Looking to take control of your pedalboard? Read on for our review of Earthquaker Devices' Swiss Things.
Written by George Van Wagner, Musician's Friend Staff Writer
I love pedals — pedals that make rich, lush textures, pedals that honk, squawk and make rude noises, subtle pedals, blatantly obnoxious pedals — I love them all. I may even have a “pedal problem,” at least if you ask my bandmates and/or wife. For me, the biggest problem is keeping all those pedals under control, and not having to spend too much stage time recreating famous tap-dancing routines instead of just making music. Earthquaker Devices’ Swiss Things pedal is designed to help unrepentant pedal freaks regain control over their board full of devices and cut back on the frantic clog dance of getting ready to start the next song.
The Swiss Things is intended to fit neatly in a corner of your pedalboard and provide versatile, seamless loop switching, as well as some other interesting options, all while occupying a minimum of precious real estate. It more than delivers on that promise. Let’s take a look at a typical scenario for many players.
Setting up Swiss Things — Here we go loop-de-loop
Swiss Things has two switchable loops, both of which are controlled with Flexi-Switch™ technology. What this means is that the footswitch can act as both a latching switch, toggling on and off simply by a quick press, or as a momentary switch, changing state from on to off (or vice versa) when you press and hold the switch, then reverting to their original state when you lift your foot. The first loop is non-buffered, intended to be used with pedals that respond dynamically to the changing output of a passive instrument like a guitar. This is great for old germanium fuzz pedals, old transistor-based distortions and the like, that react strongly to a simple roll-back of the volume knob. The second loop is buffered, and is intended for modulation and delay pedals that want to see a more consistent input impedance. If you have, as many players do, pedals that are “always-on,” like an EQ, preamp or compressor, Earthquaker recommends that you set them up in the chain before the input of the Swiss Things pedal.
To sum that up, gain and fuzz pedals in loop 1, delays, modulations and other time-based effects in loop 2. If you like to stack overdrives or combine multiple time-based effects, you can simply turn on the combination you like, then kick them in all at once with the loop footswitches. That’s super convenient, and Swiss Things takes up a lot less pedalboard real estate than most loop switchers. For that alone, it’s a valuable pedal. But, were only getting started here.
Make it louder, make it softer — Using the Boost and Expression
Beyond the simple loop switching, Swiss Things has a lot more it can do. There’s an adjustable built-in clean boost that’s placed after the two loops. With up to 20dB of gain available, you can use it for a quick lead boost to help push your amp just that little bit extra, or to provide makeup gain to compensate for the occasional loss of apparent volume something like a tremolo or modulation effect can sometimes cause. Once again, the boost is on a Flexi-Switch, so you can even use it as just a temporary accent in the middle of a line.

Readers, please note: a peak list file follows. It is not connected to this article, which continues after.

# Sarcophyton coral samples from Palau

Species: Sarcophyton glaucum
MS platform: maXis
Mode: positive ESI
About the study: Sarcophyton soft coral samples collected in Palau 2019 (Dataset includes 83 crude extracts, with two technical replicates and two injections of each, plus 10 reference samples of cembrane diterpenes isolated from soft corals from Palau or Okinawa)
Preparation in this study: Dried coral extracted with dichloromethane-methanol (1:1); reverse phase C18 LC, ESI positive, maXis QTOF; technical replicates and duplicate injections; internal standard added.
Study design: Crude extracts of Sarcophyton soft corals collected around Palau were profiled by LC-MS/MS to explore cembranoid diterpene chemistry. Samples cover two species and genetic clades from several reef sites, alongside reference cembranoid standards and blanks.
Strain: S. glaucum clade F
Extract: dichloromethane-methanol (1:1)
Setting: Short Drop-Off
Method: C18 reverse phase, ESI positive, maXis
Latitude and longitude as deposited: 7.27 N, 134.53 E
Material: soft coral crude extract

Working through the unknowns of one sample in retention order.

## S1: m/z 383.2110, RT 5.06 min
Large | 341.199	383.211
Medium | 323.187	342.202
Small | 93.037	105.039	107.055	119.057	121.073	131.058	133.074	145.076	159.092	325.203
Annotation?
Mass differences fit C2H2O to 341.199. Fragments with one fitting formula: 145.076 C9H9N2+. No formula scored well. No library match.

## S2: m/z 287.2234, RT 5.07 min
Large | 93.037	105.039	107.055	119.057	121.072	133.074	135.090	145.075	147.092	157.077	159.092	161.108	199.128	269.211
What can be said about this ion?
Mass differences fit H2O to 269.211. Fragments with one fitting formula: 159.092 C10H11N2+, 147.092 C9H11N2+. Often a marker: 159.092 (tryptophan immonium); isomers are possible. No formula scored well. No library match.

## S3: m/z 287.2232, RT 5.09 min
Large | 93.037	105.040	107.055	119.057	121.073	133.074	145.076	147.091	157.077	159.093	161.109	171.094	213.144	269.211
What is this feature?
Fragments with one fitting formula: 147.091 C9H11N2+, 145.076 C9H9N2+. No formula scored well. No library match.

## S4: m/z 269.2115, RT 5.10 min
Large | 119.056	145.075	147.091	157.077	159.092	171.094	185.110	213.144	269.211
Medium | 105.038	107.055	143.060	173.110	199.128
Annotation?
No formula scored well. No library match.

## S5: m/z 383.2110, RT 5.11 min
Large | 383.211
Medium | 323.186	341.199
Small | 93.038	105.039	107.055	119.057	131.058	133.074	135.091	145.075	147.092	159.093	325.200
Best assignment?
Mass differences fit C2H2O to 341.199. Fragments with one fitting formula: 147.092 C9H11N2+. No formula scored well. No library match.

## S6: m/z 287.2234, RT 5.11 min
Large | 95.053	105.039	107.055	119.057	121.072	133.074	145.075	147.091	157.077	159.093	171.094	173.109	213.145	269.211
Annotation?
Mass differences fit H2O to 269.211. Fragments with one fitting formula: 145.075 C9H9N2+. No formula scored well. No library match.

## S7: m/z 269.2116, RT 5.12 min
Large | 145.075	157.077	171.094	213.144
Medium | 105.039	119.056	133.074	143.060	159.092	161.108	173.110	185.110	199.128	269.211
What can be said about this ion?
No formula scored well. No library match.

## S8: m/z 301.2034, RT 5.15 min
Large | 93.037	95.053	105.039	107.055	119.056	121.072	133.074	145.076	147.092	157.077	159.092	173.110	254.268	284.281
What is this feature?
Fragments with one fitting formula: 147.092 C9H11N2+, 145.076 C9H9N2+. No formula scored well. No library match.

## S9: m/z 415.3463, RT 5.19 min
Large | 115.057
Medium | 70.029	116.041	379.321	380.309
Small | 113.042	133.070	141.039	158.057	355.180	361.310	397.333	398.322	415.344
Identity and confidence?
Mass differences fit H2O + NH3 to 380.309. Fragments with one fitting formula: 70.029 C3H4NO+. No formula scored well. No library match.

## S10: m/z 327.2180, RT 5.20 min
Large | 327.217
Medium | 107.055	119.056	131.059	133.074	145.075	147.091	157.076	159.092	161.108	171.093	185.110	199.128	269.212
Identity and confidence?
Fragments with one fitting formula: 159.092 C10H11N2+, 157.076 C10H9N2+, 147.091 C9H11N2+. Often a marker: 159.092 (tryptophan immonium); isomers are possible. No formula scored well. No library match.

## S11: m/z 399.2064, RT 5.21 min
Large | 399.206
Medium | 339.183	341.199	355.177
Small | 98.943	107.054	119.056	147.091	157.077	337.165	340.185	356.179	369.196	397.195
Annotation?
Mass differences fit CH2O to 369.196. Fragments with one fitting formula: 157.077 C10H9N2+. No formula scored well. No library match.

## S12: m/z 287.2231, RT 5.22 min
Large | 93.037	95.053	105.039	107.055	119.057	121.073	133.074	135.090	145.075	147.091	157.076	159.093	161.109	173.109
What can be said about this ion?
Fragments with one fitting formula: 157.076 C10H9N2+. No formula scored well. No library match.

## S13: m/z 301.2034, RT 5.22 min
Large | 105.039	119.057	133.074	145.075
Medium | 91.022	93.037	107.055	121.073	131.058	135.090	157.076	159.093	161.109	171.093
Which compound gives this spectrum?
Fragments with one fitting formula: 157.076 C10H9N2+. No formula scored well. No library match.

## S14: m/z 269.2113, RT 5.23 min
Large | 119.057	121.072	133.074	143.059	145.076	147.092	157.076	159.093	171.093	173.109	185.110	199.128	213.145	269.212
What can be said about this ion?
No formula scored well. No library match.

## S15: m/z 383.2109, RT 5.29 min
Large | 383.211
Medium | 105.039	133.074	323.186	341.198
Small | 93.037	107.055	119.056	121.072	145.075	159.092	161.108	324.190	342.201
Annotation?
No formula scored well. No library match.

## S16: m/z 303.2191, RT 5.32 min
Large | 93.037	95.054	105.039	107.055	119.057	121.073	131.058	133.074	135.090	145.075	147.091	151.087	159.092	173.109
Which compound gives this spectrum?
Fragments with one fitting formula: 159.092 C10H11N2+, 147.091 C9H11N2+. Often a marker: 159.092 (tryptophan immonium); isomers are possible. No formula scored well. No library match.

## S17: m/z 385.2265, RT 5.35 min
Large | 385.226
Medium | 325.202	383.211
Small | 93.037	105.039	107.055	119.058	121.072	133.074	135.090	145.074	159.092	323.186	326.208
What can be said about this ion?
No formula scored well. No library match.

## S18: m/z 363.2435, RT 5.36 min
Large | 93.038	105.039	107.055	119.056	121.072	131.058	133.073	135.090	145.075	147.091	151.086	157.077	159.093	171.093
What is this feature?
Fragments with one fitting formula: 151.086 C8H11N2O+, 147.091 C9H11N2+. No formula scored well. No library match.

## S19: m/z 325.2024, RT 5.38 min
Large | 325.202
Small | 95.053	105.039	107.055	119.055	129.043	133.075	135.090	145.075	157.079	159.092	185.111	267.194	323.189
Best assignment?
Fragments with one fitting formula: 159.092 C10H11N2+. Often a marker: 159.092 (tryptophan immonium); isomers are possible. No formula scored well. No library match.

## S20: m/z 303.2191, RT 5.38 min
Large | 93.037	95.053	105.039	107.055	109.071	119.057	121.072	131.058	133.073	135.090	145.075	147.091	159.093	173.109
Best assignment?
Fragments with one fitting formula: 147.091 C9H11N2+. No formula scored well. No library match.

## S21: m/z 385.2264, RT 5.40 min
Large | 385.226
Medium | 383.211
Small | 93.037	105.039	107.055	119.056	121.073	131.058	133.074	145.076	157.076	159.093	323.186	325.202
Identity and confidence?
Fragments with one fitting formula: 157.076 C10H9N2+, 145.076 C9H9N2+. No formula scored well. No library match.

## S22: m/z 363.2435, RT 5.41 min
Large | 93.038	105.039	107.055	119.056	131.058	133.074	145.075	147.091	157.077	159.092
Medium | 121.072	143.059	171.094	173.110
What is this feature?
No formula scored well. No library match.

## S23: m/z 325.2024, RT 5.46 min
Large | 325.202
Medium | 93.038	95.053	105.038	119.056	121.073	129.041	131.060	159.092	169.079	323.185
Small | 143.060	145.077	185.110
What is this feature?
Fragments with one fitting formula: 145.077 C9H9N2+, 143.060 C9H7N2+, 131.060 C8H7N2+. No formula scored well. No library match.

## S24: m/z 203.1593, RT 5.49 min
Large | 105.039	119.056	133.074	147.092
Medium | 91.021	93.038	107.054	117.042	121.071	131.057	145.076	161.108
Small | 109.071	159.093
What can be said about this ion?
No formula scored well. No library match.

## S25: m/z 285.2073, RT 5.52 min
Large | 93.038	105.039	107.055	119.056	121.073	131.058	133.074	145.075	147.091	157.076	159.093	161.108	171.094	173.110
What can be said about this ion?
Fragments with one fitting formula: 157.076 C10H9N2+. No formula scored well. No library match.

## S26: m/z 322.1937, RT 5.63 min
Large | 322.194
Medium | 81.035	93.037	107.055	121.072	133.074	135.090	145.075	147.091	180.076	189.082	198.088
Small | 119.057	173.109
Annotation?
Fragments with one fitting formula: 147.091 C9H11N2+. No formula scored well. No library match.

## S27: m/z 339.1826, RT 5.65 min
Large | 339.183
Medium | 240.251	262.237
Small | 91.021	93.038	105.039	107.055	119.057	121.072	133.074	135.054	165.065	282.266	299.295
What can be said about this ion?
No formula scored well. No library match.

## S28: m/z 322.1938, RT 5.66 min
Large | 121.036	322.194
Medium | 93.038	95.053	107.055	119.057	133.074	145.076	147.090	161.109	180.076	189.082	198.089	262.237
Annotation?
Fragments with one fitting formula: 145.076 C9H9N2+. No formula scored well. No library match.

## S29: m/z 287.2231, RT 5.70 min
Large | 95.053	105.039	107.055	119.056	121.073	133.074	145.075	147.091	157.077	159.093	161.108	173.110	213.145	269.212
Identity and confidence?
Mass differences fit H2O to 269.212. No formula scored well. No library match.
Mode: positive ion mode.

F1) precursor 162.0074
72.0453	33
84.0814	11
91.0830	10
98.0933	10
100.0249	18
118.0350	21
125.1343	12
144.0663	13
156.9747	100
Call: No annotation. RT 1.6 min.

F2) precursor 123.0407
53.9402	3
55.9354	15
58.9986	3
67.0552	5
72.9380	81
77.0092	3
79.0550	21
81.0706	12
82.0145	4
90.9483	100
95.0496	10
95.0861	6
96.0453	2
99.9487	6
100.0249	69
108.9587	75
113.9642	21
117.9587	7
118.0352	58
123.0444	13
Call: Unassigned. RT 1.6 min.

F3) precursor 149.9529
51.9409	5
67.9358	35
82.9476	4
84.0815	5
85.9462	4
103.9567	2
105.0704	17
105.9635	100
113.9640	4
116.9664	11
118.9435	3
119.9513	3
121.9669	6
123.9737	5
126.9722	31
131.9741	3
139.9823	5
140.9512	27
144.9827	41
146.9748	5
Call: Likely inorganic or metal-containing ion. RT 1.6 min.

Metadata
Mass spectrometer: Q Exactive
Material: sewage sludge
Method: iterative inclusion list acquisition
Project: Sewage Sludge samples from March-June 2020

In addition to the boost, there is an always-on tuner output, convenient for those quick checks in the middle of a song when you’ve been hitting the whammy bar a little heavy. There’s also an input that turns any TRS output expression pedal into a “no-tone-suck” volume pedal. Earthquaker did the smart thing and placed this between the two loops so that it doesn’t affect the response of any gain-based pedals you’re using in loop 1.
Switch things up — Setting Up for Multiple Outputs
Finally, Swiss Things is also an A/B/Y switch. You can easily use this feature to feed two channels of the same amp, or set it up with two different amps. The B output has a phase reverse switch to correct for phase issues if the two inputs you’re plugged into aren’t in phase. This is a great feature, as many amps with multiple inputs that share a preamp tube end up being reversed in phase from each other. Once again, smart thinking on Earthquaker’s part. These are also on the Flexi-Switches, so you can do momentary changes that combine or swap amps for just a second, or just use it to switch back and forth the normal way.
On board — The Swiss Things pedal in Use
Hooking it up with a group of pedals snagged from my closet, the basic functionality was totally seamless. All of the switches are on silent relays, so there’s no clicking or popping as you bring things in and out or switch from one output to the other. My Mission Engineering expression pedal made for smooth, even and conveniently transparent volume control when plugged into the Exp. input. The boost is transparent and clean with easy adjustability. The more I used Swiss Things, the more I started thinking of ways to make use of the momentary capability of the Flexi-Switch features — bring a delay or mod in just for a moment, do a sort of “call and response” thing between two amps, use the boost to bring the tail of a note up just a little as it starts to die off, and more. Once you start using it, ideas will occur.
Wrap it up, I’ll take it
Even though the name was obviously chosen to reflect the versatility and multiple uses of the classic Swiss Army knife, none of these functions are implemented halfway, or good for emergency use only (I once tried to cut kindling on a camping trip with the “saw” from a Swiss Army knife. I wouldn’t try that again). For any player who’s as much in love with pedals as I am, this is almost a must-have item for a pedalboard of any size.